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Southern right whale pigmentation patterns

Southern right whales are usually mostly black in colour and were often referred to as “black whales” by open-boat whalers. Most individuals also have a white blaze on their bellies, which can vary in size from a small spot to a large irregularly-shaped marking that may extend up the side of the animal and sometimes even up onto the back. However, southern right whale pigmentation is dependent on a specific gene on the X sex chromosome. The “normal” black colouration that is often seen is caused by the dominant allele (X) of this gene. Individuals born with the combination of alleles XX and XY will have this “normal” pigmentation. However, a few other pigmentation patterns exist as a result of the presence of the recessive allele (x) and other genes.

About 4.8% of adults have separate white blazes on their backs. These whales are born with these blazes and they remain white throughout the whale’s life. These white blazes are found equally on both male and female southern right whales. These blazes are not caused by the gene that results in the normal black colouration, but rather another gene.

There is also a “brindle” pigmentation pattern”. Brindle calves are born almost completely white, with a speckled black collar around their necks and a variable amount of black spotting across their backs. The white pigmentation on these calves gradually darkens with age to become grey in the adults. This pigmentation pattern is caused by the recessive allele (x) of the normal colour gene and occurs in individuals with the combination of alleles xx and xY. This pigmentation pattern can only be produced by the union of a brindled male and a partial grey female (a pigmentation pattern discussed in the following paragraph). About 3.5% of calves are born as brindles and 94% of brindle animals are male.

Lastly, some southern right whales are born with white streaks or flecks on their backs, often in the shape of a V or partial V which points forwards. However, just as in the brindle animals, these markings darken with age so that they appear grey in the adults. Individuals with this particular pigmentation pattern are termed “partial greys”. This pigmentation pattern occurs as a result of the presence of both the dominant and recessive alleles of the gene. This is because the dominant allele is not completely dominant over the recessive allele and this results in a combination of the two pigmentation patterns. This pigmentation can only occur in individuals with the gene combination Xx. Partial grey whales are, therefore, always female and about 10.5% of adult females off South Africa have this pigmentation pattern. About 1.4% of partial grey whales will also possess white blazes on their backs.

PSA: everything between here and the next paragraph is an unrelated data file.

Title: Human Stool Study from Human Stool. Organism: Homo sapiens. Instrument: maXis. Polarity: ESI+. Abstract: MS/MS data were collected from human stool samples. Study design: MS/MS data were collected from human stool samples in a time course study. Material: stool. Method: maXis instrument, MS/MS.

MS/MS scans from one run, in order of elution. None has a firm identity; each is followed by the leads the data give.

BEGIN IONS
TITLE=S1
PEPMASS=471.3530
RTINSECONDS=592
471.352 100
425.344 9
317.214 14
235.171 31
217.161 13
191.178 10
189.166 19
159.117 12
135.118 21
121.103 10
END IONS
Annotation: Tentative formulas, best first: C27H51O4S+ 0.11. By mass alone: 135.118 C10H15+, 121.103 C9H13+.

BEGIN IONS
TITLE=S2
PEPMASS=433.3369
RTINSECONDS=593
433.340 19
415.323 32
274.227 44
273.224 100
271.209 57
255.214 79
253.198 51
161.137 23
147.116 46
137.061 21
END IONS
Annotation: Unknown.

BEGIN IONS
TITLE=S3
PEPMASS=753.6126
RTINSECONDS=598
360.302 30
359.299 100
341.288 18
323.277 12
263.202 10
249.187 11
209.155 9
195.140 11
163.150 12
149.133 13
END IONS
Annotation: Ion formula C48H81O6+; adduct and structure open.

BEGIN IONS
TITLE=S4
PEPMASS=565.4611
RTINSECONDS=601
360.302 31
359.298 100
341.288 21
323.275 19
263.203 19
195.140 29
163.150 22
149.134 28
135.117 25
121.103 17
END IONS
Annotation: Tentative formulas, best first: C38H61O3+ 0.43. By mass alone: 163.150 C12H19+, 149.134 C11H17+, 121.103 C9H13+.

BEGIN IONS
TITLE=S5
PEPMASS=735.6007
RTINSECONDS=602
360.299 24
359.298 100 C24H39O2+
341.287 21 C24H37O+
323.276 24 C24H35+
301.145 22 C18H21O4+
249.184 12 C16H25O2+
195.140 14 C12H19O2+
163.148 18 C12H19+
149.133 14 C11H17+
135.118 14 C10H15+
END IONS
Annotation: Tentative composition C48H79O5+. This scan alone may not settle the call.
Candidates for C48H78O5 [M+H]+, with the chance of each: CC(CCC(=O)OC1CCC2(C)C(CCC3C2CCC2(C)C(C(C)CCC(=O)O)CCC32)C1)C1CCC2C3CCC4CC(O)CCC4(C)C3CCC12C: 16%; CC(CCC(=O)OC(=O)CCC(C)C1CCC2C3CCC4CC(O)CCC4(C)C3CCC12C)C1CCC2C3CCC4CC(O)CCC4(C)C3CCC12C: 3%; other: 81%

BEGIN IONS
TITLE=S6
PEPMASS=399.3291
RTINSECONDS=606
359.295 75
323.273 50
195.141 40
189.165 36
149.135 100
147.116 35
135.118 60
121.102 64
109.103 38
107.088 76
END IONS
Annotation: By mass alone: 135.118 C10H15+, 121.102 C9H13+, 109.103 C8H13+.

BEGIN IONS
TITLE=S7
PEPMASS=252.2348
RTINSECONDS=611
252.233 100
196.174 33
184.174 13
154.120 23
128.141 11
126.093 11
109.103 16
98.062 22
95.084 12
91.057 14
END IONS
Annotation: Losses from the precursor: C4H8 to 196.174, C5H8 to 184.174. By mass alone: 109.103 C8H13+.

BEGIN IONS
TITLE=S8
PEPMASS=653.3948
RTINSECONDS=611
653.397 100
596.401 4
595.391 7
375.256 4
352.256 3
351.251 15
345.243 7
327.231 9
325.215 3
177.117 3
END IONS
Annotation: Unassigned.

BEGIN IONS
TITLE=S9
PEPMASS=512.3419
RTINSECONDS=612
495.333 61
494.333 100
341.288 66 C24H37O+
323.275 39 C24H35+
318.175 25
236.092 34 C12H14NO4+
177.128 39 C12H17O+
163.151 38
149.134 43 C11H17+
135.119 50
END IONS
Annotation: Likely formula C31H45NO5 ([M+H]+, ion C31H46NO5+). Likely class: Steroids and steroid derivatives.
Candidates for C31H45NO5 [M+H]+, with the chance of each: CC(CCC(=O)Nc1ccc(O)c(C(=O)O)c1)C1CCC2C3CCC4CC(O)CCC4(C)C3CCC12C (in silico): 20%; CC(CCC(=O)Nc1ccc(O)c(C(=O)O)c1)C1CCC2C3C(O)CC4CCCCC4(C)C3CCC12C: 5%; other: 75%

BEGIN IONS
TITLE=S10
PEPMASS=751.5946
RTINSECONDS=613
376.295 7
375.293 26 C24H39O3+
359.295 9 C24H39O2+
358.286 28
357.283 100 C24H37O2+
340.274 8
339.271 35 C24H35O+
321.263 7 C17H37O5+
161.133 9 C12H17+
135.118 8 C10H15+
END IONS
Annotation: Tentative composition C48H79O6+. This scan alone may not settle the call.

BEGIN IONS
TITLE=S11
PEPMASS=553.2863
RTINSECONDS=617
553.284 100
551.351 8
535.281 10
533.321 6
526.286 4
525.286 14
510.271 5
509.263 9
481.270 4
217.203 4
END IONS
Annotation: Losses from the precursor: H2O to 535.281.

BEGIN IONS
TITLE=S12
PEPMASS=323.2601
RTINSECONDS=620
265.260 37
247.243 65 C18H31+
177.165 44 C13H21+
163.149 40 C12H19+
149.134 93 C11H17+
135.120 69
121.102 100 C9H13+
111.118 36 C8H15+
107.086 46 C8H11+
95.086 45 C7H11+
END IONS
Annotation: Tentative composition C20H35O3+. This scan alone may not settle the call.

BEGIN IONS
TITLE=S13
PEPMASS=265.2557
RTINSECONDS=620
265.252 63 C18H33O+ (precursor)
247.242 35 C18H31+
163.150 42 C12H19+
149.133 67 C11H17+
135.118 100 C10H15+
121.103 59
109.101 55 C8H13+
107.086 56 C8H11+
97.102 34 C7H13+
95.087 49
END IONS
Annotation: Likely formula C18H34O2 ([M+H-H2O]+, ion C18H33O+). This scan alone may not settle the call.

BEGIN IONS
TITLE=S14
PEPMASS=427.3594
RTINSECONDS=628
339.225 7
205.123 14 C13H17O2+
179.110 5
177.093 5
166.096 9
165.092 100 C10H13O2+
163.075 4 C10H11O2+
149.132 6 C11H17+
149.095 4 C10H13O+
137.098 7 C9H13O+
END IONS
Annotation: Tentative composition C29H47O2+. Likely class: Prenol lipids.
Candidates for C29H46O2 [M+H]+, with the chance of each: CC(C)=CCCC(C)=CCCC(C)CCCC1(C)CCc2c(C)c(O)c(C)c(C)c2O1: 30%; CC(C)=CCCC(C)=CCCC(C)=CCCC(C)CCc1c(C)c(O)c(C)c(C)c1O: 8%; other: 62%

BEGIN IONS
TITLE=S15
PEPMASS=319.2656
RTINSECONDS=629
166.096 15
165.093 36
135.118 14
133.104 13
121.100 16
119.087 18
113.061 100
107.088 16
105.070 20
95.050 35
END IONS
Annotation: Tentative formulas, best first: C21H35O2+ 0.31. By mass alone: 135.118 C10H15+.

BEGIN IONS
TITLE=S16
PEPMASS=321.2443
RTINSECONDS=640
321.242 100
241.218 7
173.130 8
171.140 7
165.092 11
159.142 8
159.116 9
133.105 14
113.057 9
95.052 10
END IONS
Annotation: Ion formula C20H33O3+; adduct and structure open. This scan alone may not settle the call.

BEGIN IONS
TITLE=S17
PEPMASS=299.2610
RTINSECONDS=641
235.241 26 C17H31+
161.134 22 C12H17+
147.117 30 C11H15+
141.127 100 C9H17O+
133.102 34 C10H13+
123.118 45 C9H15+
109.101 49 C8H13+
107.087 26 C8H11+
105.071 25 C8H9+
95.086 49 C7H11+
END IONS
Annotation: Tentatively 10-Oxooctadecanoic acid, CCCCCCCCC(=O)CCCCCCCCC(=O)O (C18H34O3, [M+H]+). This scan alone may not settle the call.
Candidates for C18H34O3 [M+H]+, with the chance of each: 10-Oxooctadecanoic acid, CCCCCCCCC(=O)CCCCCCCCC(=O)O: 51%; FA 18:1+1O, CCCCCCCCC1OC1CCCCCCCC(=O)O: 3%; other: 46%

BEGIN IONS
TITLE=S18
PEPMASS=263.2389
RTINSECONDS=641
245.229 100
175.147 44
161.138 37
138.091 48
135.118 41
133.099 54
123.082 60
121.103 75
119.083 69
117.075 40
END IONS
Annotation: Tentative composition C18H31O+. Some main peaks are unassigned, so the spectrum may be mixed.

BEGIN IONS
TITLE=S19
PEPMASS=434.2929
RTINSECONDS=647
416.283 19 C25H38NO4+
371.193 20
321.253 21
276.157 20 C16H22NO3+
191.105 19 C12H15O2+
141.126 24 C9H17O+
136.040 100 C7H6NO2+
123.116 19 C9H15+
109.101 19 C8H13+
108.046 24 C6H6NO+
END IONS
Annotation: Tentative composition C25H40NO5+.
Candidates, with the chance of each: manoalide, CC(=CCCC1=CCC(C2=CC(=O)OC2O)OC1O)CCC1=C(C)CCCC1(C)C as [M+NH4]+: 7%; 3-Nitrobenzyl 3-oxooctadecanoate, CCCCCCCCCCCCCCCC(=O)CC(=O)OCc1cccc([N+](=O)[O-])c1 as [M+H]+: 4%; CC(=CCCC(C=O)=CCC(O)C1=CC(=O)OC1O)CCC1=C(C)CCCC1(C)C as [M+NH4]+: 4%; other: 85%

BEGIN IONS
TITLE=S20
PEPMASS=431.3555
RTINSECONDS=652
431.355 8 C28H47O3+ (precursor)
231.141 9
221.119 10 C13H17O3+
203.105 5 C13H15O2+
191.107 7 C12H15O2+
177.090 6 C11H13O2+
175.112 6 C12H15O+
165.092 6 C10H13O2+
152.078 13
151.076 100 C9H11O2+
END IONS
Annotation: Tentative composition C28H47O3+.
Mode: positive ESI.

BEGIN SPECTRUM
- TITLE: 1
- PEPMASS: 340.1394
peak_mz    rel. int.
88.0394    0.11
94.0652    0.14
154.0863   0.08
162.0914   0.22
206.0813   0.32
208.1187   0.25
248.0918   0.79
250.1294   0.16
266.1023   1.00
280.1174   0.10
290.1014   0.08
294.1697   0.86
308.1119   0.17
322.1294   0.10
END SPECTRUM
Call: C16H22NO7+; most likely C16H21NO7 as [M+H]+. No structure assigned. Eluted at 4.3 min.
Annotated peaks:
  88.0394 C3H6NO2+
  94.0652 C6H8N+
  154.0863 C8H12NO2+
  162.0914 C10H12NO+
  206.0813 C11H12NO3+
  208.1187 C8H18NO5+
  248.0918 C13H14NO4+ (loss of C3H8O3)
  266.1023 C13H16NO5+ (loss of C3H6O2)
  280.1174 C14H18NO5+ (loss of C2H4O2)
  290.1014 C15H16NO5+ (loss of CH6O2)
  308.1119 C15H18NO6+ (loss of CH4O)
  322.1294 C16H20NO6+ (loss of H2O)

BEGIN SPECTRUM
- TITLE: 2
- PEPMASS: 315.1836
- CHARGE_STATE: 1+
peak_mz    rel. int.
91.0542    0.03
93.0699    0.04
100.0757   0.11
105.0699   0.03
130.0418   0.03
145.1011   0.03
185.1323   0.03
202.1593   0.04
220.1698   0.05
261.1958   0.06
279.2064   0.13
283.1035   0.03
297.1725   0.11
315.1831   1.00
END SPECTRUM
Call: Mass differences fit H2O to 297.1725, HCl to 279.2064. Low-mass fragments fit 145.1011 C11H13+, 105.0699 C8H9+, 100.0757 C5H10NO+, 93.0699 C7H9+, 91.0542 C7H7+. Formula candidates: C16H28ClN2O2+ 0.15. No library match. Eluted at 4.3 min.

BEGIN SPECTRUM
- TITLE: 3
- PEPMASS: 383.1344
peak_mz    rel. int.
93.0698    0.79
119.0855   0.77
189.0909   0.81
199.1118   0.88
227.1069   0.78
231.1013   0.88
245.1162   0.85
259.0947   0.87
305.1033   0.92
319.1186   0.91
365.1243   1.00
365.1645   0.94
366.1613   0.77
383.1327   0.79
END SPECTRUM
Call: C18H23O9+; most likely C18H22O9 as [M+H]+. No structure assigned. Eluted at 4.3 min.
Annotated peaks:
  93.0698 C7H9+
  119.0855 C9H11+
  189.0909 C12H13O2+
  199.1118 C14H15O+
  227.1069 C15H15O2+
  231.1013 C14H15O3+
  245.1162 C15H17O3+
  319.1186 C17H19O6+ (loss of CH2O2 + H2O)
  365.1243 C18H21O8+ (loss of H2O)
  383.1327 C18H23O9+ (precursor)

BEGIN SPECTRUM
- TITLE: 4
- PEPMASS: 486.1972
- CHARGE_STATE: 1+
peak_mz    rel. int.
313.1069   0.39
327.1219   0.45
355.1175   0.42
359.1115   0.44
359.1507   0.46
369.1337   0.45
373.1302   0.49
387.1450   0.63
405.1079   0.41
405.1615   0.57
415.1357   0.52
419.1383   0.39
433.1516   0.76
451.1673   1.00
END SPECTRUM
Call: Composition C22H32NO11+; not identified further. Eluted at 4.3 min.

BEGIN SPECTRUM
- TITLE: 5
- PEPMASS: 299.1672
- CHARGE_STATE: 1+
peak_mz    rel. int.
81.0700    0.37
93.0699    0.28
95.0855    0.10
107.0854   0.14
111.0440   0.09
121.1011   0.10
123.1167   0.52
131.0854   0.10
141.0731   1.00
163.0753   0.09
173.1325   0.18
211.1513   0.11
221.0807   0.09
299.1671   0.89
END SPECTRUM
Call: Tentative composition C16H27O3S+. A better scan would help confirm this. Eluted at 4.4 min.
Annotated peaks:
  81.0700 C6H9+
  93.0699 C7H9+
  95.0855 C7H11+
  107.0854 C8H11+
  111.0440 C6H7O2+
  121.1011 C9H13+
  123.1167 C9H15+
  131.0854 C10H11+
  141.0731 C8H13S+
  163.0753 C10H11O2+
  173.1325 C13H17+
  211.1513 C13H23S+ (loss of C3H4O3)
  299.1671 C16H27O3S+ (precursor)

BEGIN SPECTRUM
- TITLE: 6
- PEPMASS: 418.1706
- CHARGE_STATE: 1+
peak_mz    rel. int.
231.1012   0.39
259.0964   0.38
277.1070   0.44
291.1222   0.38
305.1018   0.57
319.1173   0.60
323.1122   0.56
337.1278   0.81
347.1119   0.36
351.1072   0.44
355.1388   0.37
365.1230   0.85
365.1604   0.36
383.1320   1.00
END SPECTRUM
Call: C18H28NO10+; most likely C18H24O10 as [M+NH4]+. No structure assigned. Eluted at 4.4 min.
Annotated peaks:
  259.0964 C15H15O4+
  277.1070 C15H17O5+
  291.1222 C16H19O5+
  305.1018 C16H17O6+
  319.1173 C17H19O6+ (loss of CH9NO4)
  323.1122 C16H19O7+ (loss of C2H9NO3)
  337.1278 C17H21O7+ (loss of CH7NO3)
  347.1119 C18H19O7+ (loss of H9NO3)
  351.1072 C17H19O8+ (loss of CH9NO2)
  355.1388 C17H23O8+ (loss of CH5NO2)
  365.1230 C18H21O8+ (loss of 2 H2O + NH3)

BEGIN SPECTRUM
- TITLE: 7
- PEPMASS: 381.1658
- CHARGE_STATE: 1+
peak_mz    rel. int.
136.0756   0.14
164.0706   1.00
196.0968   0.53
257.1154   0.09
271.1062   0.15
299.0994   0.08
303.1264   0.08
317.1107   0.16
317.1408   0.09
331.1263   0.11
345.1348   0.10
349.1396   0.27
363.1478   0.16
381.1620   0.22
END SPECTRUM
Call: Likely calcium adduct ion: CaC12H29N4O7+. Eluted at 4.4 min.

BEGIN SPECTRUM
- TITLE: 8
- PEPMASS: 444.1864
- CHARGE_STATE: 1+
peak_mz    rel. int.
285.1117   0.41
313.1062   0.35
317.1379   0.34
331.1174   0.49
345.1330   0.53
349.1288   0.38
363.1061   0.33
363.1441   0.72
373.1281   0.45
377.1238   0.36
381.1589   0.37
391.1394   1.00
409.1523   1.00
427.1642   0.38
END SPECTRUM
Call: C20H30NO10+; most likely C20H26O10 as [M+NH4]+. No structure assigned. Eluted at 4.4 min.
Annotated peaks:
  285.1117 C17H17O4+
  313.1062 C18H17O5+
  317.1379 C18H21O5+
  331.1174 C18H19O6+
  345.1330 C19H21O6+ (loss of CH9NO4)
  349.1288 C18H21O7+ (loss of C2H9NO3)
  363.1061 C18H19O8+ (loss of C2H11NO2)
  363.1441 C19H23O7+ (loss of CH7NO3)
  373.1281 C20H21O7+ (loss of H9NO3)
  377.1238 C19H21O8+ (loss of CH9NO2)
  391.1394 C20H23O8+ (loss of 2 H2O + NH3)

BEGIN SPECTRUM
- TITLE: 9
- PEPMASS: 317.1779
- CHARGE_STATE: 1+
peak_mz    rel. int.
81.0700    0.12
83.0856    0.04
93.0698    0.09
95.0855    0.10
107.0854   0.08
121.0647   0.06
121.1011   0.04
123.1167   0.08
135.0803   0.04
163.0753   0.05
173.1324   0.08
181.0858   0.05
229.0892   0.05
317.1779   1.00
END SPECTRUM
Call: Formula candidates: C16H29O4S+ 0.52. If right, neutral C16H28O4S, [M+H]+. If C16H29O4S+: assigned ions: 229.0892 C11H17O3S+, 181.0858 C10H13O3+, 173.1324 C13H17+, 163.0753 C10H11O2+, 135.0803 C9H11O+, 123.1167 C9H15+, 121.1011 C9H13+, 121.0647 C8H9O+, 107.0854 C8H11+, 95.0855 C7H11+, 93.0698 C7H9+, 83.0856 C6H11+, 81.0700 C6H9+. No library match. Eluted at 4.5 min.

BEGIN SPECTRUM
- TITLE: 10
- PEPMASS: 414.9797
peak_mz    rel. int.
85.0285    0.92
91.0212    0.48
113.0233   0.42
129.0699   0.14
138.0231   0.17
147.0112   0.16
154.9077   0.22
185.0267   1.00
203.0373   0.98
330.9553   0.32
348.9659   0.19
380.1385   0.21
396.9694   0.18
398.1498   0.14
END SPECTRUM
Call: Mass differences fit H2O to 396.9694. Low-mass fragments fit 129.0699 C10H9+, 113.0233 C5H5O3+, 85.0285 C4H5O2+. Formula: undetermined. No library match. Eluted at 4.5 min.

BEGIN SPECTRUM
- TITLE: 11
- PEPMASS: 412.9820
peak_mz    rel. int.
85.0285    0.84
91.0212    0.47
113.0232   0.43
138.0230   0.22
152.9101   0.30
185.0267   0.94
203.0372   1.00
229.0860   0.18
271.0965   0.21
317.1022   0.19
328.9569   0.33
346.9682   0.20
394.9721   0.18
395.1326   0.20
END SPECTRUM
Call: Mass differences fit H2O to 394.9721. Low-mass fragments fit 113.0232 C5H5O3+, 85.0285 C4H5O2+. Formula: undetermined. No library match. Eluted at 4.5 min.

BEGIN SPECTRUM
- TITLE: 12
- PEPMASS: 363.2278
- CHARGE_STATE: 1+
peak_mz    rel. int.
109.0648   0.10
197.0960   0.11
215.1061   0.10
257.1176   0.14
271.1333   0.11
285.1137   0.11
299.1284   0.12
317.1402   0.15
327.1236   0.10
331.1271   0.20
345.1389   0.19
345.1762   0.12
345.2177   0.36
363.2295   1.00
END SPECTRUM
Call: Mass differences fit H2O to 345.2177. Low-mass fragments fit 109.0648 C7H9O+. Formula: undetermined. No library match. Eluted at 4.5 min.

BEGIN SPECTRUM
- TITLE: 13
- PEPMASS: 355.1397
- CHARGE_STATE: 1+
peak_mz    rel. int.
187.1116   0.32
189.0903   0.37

These pigmentation patterns are unique to southern right whales, as neither white nor grey dorsal markings, nor “white” calves, have been recorded in North Atlantic right whales and only individuals with white dorsal blazes have been observed in North Pacific right whales.

Written by Danielle Conry

For further reading:

  • BEST, P. B. 2007. Whales and dolphins of the southern African subregion. Cambridge University Press, Cape Town, South Africa.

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